[-] 1 points by America921 (161) 6 years ago

You make an excellent point. Direct Democracy will not work because people are not experts in every field. Look at ancient Greece, they had Direct Democracy and it failed for multiple reasons. Like you said it would lead to suppression of the minority. Madison was afraid of tyranny of the majority, it is a real thing which should not be taken lightly.

This is a wonderful post. Good job keep up the good work.

[-] 1 points by infonomics (393) 6 years ago

I would like to address just one of your concerns. You make the argument that people are not sophisticated enough to participate in Direct Democracy. OK, fine. If they are unsophisticated then they are also susceptible to duplicity by their representatives. Nothing has changed, they themselves directly bring harm upon themselves via ignorance (like the housing crisis*) or allow someone else to do it to them. Either way, we must educate the public. Besides, as with the current form of government, Direct Democracy will need to rely upon a bureaucracy to dummy down complex bills. Incidentally, from my tenure on this site I can tell you that some who claim sophistication cannot even read a balance sheet, a simple balance sheet. At least with DD, people have a direct voice in their affairs plus they are precluded from whining and finger pointing. Thank you for this post. Your response please.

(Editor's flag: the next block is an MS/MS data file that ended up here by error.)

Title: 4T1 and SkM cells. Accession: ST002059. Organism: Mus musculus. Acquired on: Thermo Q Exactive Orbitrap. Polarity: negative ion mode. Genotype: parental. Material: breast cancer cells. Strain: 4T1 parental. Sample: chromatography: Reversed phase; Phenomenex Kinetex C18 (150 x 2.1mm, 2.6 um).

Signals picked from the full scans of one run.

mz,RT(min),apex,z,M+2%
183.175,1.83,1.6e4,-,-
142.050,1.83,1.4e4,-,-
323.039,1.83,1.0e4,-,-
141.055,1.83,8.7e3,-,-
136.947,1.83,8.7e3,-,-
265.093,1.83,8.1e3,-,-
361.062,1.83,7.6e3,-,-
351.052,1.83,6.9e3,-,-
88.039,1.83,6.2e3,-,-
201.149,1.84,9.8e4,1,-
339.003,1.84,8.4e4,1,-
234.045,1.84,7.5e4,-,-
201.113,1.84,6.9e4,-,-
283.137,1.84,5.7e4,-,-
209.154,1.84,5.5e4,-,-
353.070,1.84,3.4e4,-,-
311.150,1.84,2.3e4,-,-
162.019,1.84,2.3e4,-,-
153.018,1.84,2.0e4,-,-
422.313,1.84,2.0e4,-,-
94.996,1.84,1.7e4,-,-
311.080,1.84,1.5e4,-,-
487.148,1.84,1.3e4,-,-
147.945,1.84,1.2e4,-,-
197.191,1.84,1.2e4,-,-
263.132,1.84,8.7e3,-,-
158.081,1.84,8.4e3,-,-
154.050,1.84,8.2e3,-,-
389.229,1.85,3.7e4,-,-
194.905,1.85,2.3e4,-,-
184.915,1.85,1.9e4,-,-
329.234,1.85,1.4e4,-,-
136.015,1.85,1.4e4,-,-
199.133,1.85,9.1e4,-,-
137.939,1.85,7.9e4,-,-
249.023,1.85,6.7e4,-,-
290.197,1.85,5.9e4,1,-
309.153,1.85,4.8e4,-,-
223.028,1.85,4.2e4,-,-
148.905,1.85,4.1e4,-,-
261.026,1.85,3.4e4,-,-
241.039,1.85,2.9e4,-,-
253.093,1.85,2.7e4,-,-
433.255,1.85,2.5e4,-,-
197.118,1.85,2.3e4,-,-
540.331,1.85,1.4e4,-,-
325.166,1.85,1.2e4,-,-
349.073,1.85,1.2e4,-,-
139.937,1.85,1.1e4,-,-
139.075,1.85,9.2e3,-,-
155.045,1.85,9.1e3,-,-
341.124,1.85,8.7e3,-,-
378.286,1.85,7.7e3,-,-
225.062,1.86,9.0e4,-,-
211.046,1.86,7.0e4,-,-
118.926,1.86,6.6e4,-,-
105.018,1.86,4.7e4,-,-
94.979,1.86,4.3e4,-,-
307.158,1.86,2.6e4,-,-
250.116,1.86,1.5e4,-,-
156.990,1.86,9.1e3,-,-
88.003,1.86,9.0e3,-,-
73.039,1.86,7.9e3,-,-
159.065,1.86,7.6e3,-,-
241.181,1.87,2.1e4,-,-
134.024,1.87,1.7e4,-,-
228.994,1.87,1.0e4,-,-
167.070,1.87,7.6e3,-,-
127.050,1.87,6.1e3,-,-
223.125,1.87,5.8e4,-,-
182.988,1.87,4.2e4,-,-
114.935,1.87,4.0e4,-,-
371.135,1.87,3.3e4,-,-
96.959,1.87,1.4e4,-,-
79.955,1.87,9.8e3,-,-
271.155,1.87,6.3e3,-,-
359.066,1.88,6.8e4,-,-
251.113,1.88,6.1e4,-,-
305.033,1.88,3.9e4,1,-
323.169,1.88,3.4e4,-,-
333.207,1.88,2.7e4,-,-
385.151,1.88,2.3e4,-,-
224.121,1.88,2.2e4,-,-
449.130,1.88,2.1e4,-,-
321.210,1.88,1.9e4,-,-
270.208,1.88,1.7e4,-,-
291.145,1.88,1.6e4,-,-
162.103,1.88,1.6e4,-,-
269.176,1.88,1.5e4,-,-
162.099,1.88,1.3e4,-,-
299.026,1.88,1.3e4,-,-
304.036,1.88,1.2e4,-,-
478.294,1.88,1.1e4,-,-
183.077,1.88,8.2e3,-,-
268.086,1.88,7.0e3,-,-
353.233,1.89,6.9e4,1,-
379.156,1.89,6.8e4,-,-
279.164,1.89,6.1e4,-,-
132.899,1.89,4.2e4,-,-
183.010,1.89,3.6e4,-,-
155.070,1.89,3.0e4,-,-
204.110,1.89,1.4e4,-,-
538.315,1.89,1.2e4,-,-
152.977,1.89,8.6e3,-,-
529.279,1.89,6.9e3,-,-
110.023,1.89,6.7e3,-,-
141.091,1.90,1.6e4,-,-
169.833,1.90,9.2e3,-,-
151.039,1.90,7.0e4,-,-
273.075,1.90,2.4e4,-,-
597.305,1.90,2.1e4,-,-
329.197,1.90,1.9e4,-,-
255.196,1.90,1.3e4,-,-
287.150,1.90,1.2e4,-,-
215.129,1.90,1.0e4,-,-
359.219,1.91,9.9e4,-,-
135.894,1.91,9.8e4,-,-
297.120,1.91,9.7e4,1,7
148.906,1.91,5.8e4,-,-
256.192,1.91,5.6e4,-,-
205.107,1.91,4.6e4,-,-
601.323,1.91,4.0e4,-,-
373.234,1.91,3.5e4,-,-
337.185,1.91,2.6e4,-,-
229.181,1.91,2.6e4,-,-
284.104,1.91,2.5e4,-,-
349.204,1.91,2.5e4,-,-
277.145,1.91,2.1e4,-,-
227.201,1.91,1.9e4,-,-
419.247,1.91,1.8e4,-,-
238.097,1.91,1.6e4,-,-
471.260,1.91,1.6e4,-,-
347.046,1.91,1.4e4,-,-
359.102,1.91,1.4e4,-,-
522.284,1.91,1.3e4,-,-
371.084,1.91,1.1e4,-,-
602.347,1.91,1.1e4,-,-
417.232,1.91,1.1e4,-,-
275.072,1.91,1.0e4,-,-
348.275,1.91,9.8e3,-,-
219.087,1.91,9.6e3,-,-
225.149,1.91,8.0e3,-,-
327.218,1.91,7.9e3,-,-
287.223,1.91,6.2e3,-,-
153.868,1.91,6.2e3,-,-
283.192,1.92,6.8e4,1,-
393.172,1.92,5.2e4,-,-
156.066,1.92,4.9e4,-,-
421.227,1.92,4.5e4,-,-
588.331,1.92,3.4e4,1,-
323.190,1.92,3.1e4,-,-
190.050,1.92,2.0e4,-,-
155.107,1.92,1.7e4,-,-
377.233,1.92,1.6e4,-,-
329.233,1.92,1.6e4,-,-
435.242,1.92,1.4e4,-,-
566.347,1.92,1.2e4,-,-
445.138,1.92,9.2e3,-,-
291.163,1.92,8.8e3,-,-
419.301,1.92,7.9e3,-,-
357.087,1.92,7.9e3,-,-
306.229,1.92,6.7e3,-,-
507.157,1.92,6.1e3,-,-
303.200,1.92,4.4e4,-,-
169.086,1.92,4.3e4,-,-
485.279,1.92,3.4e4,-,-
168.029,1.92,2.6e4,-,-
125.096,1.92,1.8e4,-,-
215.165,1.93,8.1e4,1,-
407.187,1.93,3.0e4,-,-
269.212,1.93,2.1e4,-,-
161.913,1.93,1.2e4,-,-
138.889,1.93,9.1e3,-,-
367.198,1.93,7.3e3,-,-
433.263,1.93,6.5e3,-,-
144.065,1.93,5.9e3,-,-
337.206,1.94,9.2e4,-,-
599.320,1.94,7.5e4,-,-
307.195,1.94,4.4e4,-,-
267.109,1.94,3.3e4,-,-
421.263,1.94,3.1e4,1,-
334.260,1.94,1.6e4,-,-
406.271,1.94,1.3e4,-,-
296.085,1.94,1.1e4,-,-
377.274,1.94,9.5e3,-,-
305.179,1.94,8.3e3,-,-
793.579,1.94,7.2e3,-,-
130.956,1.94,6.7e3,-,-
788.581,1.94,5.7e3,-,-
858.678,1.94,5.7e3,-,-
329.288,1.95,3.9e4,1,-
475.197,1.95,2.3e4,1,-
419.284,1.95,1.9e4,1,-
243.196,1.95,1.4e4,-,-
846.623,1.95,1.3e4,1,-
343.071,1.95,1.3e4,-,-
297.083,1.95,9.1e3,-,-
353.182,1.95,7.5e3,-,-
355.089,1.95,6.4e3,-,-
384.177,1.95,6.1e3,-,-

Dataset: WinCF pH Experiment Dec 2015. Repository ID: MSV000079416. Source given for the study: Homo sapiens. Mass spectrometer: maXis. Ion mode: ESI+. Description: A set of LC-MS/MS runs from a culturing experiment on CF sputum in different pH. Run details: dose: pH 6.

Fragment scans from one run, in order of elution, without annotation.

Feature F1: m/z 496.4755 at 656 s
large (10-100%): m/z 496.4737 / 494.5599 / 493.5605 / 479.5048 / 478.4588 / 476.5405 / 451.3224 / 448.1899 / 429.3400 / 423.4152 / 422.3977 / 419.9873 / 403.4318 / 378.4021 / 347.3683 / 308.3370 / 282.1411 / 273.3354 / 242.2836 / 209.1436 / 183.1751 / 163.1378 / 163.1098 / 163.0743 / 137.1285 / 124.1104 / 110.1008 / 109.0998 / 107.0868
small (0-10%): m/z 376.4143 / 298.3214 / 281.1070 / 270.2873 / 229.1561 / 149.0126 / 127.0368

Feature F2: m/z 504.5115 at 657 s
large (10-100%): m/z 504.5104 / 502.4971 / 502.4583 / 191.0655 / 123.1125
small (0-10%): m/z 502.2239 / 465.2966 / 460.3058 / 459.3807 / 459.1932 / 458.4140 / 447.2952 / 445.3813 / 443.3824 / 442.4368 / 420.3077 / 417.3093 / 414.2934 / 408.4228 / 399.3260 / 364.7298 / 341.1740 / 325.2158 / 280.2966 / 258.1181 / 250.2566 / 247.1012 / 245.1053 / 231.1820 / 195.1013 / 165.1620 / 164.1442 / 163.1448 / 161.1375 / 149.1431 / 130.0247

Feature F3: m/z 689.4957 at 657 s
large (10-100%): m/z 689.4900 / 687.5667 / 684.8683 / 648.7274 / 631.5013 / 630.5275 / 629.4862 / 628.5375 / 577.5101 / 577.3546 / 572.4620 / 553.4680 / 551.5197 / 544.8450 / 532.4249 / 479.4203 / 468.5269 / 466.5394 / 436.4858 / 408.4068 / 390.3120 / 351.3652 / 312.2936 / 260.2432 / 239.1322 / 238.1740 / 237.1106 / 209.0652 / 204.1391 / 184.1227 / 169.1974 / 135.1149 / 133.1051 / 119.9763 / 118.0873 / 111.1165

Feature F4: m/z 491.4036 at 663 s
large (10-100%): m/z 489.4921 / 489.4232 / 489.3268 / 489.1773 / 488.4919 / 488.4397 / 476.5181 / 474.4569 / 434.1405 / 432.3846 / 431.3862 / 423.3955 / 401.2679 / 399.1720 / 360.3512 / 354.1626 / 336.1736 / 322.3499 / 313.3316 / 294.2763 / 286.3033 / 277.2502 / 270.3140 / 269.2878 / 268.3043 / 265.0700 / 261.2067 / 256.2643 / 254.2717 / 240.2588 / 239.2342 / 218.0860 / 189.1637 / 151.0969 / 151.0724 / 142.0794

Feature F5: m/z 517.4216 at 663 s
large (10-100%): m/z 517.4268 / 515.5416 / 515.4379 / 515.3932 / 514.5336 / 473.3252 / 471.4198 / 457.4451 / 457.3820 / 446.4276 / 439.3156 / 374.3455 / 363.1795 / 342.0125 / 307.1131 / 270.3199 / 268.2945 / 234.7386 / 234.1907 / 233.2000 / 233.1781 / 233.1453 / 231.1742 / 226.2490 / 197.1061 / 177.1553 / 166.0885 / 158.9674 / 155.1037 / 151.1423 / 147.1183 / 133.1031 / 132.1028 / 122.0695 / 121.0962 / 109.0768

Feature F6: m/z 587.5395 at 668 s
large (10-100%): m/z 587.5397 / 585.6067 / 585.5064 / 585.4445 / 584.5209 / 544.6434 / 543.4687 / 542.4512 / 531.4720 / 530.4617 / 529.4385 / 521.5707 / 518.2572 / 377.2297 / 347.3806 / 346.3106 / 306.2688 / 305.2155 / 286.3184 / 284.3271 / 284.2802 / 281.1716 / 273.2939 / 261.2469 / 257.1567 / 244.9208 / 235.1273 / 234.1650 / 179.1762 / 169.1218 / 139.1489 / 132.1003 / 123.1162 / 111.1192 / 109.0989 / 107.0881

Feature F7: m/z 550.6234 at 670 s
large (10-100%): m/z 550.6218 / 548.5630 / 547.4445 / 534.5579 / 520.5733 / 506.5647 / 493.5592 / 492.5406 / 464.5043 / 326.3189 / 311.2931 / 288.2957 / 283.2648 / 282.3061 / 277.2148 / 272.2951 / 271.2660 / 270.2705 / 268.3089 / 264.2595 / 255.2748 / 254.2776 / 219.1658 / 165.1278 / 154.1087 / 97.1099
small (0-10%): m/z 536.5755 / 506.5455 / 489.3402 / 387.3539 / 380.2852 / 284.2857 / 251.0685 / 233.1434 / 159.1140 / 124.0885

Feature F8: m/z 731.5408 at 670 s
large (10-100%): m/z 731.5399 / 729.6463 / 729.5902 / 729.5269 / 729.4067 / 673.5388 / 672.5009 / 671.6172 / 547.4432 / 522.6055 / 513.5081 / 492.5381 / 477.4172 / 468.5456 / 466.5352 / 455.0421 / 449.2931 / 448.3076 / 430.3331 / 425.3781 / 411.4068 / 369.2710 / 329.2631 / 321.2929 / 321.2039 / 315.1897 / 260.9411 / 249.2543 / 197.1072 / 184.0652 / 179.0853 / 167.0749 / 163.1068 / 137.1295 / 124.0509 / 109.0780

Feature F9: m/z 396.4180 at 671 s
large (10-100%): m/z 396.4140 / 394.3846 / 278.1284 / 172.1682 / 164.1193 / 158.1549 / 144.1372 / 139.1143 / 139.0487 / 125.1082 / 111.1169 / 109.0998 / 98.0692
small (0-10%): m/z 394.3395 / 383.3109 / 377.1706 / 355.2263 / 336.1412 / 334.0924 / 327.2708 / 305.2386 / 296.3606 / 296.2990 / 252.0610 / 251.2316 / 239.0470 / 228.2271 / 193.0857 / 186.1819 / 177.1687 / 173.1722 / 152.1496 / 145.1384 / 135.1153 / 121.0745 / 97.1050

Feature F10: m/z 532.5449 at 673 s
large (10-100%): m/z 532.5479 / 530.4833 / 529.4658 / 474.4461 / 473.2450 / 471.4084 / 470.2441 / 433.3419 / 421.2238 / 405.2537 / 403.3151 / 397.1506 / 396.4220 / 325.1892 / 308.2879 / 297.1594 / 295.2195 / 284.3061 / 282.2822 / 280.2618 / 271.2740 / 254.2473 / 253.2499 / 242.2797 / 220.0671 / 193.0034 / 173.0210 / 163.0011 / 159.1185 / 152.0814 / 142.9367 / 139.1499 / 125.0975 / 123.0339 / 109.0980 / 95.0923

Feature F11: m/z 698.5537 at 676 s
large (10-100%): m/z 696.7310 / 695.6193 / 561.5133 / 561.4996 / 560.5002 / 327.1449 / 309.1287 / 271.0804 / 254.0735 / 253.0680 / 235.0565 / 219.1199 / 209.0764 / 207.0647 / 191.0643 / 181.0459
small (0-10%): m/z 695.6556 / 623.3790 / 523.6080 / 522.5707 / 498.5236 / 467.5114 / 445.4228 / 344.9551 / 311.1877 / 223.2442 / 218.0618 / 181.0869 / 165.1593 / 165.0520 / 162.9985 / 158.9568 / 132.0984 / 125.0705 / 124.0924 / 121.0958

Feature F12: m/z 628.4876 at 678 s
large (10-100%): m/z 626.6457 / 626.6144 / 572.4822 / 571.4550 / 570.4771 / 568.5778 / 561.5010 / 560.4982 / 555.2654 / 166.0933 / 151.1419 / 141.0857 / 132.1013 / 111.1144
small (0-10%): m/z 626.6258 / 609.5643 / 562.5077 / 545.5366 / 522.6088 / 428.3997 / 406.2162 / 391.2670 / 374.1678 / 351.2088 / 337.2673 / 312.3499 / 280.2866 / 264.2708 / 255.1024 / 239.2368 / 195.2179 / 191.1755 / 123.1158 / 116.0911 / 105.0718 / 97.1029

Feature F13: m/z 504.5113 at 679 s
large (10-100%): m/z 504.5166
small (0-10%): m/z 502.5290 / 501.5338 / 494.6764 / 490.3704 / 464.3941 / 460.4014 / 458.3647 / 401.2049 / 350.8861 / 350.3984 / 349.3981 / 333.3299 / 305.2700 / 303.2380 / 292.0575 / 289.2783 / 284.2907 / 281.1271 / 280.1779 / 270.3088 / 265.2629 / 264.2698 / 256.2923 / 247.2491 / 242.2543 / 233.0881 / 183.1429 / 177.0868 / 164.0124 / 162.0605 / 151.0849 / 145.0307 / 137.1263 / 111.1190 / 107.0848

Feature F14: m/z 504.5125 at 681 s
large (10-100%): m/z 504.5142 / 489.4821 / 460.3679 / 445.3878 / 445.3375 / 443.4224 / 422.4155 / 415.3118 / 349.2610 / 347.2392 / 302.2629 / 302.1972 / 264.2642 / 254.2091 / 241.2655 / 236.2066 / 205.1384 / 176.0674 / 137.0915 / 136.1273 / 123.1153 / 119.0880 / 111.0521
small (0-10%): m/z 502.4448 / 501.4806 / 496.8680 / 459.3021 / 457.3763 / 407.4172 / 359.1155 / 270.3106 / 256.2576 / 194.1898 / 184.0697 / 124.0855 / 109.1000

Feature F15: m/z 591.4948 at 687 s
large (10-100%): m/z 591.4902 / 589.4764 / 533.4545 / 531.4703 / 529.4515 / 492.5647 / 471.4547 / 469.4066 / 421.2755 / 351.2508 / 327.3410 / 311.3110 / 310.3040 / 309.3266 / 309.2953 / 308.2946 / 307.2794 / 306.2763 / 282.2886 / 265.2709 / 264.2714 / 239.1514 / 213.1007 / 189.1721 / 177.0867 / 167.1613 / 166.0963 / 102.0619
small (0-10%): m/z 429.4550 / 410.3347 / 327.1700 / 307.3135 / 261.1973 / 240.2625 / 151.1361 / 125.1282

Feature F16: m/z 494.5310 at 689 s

(*) The argument of the devil made me do it has got to end.

[-] 1 points by Nanook (172) 6 years ago


I agree with your points. Let me address them one point at a time.

You paraphrased what I said at one point as, "people are not sophisticated enough to participate." Let me be more precise with that. I think ALL people have something valuable to say about a lot of issues. At the same time NONE of us have the brains or background to contribute to EVERY issue. So, what I believe we need is a number of new processes that people can use to GUIDE THEMSELVES to topics they can make valuable contributions to. Note the carefully selected words "guide themselves. The key to a valuable change is providing clever methods so people control their own contribution, but in the end, wind up in the right place to build wisdom for the result. That's what I think I figured out with my National Opinion Collection System.